The meatballs are made from regenerated meat from long-extinct woolly mammoths as part of a project to demonstrate the potential of growing meat from cells.
The bulky snack is produced by an Australian company called Vow, which aims to use cells from unconventional species to create new types of meat.
Vow’s project does not involve the slaughter of animals and highlights the link between large-scale livestock production and the destruction of wildlife and the climate crisis.
The company has explored the potential of more than 50 species, including alpacas, buffaloes, crocodiles, kangaroos, peacocks and different types of fish.
Vow co-founder Tim Noakesmith told the Guardian: “We chose the mammoth because it is a symbol of diversity loss and a symbol of climate change.”
The woolly mammoth is thought to have become extinct due to hunting by humans and the warming of the world after the last ice age.
Vow worked with Professor Ernst Wolvetang from the Australian Institute of Bioengineering at the University of Queensland to recreate the mammoth muscle protein.
Professor Wolvetang’s team took the DNA sequence of mammoth myoglobin, a key muscle protein that imparts flavor to meat, and used elephant DNA to fill in the gaps.
The sequence was placed in a sheep’s myoblast stem cell, which replicated and grew to 20 billion cells, which the company used to grow mammoth meat.
“It’s very simple and fast,” said Professor Wolvetang. “We did it in a matter of weeks.”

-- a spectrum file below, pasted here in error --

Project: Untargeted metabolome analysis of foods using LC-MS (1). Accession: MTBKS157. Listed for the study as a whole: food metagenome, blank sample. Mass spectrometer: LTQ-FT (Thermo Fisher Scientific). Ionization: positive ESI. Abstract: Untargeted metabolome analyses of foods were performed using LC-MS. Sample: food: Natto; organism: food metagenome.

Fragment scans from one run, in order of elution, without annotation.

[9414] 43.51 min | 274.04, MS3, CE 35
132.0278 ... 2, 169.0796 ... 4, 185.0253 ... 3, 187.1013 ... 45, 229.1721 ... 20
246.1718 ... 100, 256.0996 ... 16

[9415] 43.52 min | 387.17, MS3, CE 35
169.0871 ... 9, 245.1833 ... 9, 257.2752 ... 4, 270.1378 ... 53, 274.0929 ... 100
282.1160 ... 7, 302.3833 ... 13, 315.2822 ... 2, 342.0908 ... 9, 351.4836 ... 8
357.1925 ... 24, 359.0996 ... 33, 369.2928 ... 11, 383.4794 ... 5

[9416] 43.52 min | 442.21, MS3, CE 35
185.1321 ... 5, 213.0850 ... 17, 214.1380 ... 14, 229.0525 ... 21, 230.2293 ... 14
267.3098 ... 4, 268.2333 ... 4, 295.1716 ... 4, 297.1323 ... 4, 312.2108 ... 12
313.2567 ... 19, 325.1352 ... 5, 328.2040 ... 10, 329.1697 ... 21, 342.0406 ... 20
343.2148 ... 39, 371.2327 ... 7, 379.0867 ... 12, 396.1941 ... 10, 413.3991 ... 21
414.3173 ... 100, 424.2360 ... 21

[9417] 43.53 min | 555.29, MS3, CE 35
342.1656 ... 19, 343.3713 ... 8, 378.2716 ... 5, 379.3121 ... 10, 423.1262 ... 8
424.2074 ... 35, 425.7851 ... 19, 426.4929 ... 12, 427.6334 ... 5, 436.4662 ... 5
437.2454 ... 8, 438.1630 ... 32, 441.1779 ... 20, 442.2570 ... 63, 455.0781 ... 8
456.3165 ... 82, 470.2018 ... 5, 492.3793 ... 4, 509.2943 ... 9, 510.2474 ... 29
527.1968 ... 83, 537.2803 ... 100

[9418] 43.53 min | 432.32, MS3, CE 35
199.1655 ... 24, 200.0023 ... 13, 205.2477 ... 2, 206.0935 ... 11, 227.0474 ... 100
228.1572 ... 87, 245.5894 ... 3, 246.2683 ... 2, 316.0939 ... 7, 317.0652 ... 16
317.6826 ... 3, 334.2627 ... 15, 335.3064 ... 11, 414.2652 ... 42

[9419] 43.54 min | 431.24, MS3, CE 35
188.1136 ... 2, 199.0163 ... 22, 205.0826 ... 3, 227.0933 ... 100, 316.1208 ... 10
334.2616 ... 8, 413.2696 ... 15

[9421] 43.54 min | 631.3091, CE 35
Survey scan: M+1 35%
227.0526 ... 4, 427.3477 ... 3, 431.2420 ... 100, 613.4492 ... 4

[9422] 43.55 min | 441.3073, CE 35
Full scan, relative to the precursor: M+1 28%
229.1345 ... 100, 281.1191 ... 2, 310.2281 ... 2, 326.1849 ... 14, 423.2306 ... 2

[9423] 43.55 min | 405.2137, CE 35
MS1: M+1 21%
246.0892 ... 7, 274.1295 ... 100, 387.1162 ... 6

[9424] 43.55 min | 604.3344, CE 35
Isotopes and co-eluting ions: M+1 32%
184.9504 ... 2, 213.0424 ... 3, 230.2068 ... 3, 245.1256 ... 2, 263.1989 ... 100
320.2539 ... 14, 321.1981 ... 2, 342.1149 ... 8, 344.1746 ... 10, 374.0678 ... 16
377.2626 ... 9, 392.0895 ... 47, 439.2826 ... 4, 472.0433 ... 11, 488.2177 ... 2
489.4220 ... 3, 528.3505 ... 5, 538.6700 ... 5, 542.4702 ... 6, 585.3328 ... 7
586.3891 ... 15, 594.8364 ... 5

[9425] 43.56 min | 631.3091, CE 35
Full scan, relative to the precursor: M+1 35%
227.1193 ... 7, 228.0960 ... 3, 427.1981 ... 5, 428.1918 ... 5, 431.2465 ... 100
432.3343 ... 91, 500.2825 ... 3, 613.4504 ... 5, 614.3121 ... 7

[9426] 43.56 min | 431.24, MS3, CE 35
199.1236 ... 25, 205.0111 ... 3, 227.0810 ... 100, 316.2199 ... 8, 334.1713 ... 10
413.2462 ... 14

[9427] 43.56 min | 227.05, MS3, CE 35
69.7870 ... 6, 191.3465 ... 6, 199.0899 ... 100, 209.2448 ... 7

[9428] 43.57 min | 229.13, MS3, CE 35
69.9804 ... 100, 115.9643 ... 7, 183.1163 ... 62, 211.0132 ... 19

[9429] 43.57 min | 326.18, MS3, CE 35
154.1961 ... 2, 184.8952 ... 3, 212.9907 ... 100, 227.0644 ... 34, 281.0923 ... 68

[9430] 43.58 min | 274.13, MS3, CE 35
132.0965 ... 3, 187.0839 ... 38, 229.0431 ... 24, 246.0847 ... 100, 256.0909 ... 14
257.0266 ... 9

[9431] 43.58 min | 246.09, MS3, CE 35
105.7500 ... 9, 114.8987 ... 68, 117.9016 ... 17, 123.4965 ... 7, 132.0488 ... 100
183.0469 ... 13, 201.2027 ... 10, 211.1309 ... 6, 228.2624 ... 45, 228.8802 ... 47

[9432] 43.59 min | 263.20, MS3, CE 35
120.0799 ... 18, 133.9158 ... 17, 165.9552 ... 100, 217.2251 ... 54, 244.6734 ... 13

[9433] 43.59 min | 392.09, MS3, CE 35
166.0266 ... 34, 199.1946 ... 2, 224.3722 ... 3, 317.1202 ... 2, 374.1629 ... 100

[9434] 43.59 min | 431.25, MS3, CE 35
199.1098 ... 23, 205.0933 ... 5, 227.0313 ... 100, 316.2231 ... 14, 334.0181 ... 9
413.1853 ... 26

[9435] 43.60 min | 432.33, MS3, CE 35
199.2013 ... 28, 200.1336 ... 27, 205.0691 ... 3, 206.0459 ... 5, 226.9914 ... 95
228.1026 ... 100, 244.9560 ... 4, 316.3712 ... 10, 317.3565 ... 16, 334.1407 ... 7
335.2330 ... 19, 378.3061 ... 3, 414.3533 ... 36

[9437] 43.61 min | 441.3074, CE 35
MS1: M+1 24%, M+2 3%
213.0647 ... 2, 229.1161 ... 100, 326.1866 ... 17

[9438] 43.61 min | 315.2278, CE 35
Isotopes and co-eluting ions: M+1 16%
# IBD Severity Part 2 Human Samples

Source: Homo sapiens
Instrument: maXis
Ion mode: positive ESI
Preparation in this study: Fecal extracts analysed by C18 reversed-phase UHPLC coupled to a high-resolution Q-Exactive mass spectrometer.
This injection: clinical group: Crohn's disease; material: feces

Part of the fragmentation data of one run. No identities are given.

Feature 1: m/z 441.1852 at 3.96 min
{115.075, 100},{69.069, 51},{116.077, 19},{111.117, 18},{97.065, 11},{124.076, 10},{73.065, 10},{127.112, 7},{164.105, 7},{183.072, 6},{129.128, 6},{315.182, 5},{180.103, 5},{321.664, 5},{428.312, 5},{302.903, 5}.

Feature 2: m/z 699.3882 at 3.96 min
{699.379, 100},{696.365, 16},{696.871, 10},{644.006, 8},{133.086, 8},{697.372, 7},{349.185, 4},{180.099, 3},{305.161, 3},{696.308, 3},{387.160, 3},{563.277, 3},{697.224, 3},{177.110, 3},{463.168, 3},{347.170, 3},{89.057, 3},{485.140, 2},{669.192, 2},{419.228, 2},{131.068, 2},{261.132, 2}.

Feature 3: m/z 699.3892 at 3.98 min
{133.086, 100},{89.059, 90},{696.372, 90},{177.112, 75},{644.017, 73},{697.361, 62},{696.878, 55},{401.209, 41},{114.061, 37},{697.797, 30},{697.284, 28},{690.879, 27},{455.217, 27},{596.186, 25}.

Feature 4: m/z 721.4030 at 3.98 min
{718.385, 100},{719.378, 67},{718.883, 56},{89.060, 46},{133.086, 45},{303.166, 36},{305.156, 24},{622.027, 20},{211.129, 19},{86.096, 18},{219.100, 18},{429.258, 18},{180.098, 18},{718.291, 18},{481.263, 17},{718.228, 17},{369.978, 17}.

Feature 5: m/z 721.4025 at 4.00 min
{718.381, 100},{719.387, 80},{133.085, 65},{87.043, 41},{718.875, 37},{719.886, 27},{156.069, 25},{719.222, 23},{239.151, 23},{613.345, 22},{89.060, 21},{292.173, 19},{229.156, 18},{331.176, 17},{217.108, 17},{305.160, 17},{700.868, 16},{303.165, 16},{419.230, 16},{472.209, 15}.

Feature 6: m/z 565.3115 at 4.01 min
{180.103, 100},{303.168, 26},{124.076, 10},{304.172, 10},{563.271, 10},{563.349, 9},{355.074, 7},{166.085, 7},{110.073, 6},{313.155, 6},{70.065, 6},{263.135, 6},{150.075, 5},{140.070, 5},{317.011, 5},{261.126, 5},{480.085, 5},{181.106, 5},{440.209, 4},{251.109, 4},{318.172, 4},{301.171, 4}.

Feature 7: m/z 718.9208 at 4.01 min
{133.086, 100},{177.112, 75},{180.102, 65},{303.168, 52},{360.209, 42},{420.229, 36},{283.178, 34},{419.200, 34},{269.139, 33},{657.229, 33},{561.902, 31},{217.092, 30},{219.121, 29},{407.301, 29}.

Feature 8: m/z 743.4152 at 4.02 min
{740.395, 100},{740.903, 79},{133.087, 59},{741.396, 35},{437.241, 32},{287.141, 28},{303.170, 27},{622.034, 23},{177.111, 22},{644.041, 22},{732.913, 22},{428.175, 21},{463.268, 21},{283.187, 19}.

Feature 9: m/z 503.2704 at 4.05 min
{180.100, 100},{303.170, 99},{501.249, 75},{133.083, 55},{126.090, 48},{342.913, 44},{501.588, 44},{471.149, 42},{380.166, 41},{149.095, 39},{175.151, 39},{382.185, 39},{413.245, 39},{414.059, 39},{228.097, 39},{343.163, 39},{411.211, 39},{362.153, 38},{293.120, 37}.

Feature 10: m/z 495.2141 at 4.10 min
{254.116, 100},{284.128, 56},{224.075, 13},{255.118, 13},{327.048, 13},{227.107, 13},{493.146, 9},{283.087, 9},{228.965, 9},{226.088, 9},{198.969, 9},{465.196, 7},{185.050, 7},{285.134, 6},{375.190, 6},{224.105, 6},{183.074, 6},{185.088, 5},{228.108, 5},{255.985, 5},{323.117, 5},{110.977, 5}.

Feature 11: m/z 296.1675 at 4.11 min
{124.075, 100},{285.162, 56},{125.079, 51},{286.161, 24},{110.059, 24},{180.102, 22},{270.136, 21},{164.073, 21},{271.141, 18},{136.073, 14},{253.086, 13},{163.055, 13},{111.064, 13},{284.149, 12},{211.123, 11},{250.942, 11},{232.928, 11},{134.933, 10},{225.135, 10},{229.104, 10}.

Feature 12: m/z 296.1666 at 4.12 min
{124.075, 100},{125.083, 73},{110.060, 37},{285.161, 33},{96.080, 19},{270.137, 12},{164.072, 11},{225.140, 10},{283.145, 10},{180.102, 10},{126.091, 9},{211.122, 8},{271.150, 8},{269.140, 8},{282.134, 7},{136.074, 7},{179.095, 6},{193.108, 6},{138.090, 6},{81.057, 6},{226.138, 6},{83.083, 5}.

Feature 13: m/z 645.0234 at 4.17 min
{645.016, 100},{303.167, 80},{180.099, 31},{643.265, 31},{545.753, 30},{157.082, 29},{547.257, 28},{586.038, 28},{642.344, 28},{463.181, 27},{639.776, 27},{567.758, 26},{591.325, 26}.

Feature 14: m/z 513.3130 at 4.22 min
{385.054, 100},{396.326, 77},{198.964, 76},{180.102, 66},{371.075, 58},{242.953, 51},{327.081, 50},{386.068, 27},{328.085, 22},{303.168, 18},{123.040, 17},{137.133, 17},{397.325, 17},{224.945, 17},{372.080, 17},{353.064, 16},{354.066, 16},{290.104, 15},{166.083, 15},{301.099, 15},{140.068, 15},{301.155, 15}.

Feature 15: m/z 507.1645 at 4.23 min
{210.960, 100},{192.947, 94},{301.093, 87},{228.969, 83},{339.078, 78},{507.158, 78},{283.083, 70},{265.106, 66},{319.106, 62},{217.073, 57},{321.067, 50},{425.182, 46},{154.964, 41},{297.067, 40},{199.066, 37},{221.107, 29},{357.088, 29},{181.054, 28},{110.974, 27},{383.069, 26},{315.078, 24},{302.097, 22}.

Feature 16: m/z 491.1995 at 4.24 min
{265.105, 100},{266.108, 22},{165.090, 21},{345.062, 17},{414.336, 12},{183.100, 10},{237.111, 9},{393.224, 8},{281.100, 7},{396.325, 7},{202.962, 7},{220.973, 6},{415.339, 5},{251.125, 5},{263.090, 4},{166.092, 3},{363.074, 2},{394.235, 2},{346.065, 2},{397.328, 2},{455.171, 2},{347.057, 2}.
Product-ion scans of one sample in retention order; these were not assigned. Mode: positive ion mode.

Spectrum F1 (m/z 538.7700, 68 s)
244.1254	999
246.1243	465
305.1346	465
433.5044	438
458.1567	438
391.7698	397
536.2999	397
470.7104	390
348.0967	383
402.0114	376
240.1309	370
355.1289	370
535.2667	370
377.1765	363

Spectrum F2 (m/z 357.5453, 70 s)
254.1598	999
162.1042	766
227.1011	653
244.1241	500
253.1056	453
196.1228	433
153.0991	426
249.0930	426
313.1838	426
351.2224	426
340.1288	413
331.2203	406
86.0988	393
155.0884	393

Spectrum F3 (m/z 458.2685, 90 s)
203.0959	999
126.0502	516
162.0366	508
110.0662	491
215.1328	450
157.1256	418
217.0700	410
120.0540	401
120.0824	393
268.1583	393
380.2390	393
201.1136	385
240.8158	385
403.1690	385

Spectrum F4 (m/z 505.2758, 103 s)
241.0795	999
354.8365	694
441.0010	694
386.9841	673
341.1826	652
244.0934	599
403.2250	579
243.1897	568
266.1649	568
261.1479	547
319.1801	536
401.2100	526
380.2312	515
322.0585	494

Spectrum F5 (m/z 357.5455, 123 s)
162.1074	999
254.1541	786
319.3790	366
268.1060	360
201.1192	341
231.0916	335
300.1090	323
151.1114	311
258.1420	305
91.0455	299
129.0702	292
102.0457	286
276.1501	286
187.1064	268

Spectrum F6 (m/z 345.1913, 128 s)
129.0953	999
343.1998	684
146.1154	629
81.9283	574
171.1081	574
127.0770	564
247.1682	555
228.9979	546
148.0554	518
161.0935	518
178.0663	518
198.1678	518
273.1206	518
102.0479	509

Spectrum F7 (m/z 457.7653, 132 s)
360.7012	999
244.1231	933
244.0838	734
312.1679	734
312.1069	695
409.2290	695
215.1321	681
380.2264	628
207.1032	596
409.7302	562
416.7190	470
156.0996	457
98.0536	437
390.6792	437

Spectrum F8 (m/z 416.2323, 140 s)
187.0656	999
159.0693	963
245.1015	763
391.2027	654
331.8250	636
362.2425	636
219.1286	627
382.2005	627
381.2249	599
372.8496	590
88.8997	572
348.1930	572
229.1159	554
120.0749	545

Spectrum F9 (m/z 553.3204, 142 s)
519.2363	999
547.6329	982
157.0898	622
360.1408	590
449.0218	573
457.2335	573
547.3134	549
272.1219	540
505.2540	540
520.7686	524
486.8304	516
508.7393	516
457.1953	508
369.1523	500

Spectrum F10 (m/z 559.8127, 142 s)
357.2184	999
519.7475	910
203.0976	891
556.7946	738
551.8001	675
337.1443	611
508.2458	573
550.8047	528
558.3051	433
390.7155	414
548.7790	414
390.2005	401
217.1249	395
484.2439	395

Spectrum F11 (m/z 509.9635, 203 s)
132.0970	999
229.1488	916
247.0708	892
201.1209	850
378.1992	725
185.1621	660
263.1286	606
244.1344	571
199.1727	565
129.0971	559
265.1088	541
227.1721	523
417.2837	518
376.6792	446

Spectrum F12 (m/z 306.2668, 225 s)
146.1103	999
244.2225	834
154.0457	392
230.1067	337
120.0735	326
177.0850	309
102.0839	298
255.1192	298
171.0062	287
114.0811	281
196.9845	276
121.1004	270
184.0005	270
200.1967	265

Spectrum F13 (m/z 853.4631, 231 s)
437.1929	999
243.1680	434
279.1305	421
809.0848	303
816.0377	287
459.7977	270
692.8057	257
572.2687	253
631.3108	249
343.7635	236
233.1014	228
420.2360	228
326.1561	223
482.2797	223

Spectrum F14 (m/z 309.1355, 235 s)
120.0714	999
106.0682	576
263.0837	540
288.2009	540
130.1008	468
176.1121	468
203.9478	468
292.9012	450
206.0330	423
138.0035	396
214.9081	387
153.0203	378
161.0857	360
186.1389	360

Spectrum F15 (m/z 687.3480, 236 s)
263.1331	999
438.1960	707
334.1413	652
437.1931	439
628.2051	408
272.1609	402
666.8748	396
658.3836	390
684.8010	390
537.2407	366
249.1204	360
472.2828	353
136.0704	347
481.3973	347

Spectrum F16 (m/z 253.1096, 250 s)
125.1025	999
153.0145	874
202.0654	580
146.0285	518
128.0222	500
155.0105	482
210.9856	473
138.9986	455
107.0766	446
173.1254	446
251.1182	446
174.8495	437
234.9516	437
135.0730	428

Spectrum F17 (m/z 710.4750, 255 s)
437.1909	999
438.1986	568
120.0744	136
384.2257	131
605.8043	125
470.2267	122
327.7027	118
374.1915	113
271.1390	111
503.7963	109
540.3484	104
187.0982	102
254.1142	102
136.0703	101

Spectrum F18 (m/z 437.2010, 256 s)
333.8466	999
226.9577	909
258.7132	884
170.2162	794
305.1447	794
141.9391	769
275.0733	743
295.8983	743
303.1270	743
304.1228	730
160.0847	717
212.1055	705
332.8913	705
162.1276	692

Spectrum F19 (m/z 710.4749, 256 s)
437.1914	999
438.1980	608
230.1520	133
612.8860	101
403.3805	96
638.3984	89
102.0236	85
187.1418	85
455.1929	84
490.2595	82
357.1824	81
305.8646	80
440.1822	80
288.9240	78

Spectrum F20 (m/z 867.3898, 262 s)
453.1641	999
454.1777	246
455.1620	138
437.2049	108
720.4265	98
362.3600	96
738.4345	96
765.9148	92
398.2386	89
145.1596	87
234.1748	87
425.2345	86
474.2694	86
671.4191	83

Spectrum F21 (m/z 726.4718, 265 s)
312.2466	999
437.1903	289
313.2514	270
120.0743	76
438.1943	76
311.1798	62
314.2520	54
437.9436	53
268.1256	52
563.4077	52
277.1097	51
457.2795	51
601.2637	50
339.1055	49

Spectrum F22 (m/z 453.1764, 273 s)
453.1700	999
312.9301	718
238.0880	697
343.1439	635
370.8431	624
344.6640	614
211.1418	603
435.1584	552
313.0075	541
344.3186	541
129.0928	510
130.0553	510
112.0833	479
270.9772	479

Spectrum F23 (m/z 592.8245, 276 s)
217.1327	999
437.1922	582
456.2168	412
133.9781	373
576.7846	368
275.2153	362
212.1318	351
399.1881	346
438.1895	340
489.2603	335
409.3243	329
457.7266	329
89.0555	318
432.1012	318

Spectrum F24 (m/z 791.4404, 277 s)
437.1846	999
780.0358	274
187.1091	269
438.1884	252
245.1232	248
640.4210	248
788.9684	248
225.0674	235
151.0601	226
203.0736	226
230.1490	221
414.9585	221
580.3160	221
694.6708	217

The original idea was to produce dodo meat, but the required DNA sequence did not exist, the professor said.
Despite all the hard work, no one has yet been lucky enough to be the first to eat a mammoth meatball.
“We haven’t seen this protein for thousands of years,” said Professor Wolvetang.
“So we don’t know how our immune system will respond when we eat it. But if we did it again, we could certainly do it in a way that would be more acceptable to regulators.”
Mass production of meat is environmentally damaging, and according to many studies, the climate crisis will only end if the amount of meat eaten in rich countries is drastically reduced.
Vow’s chief executive, George Peppou, said his company’s plan is to “move billions of meat-eaters away from (traditional) animal protein to food that can be produced in electrified systems”.
He added: “We believe the best way to do this is to invent meat. We look for cells that are easy to grow, really tasty and nutritious, and we mix and match those cells to create really tasty meat.”
Lab-grown meat is ‘the future and the environment’
The first cultured meat product Vow will sell to diners will be Japanese quail, which is expected to hit restaurants in Singapore this year.
Plant-based meat alternatives are common, but ones like those produced by Vow replicate the taste of traditional meat.
A chicken product from Good Meat is currently the only cultured meat available to diners, and it can only be bought in Singapore.
However, two companies have already passed the approval process in the United States.
In 2018, a company used the DNA of an extinct animal to create gummy bears from gelatin from an extinct pictograph called a mastodon.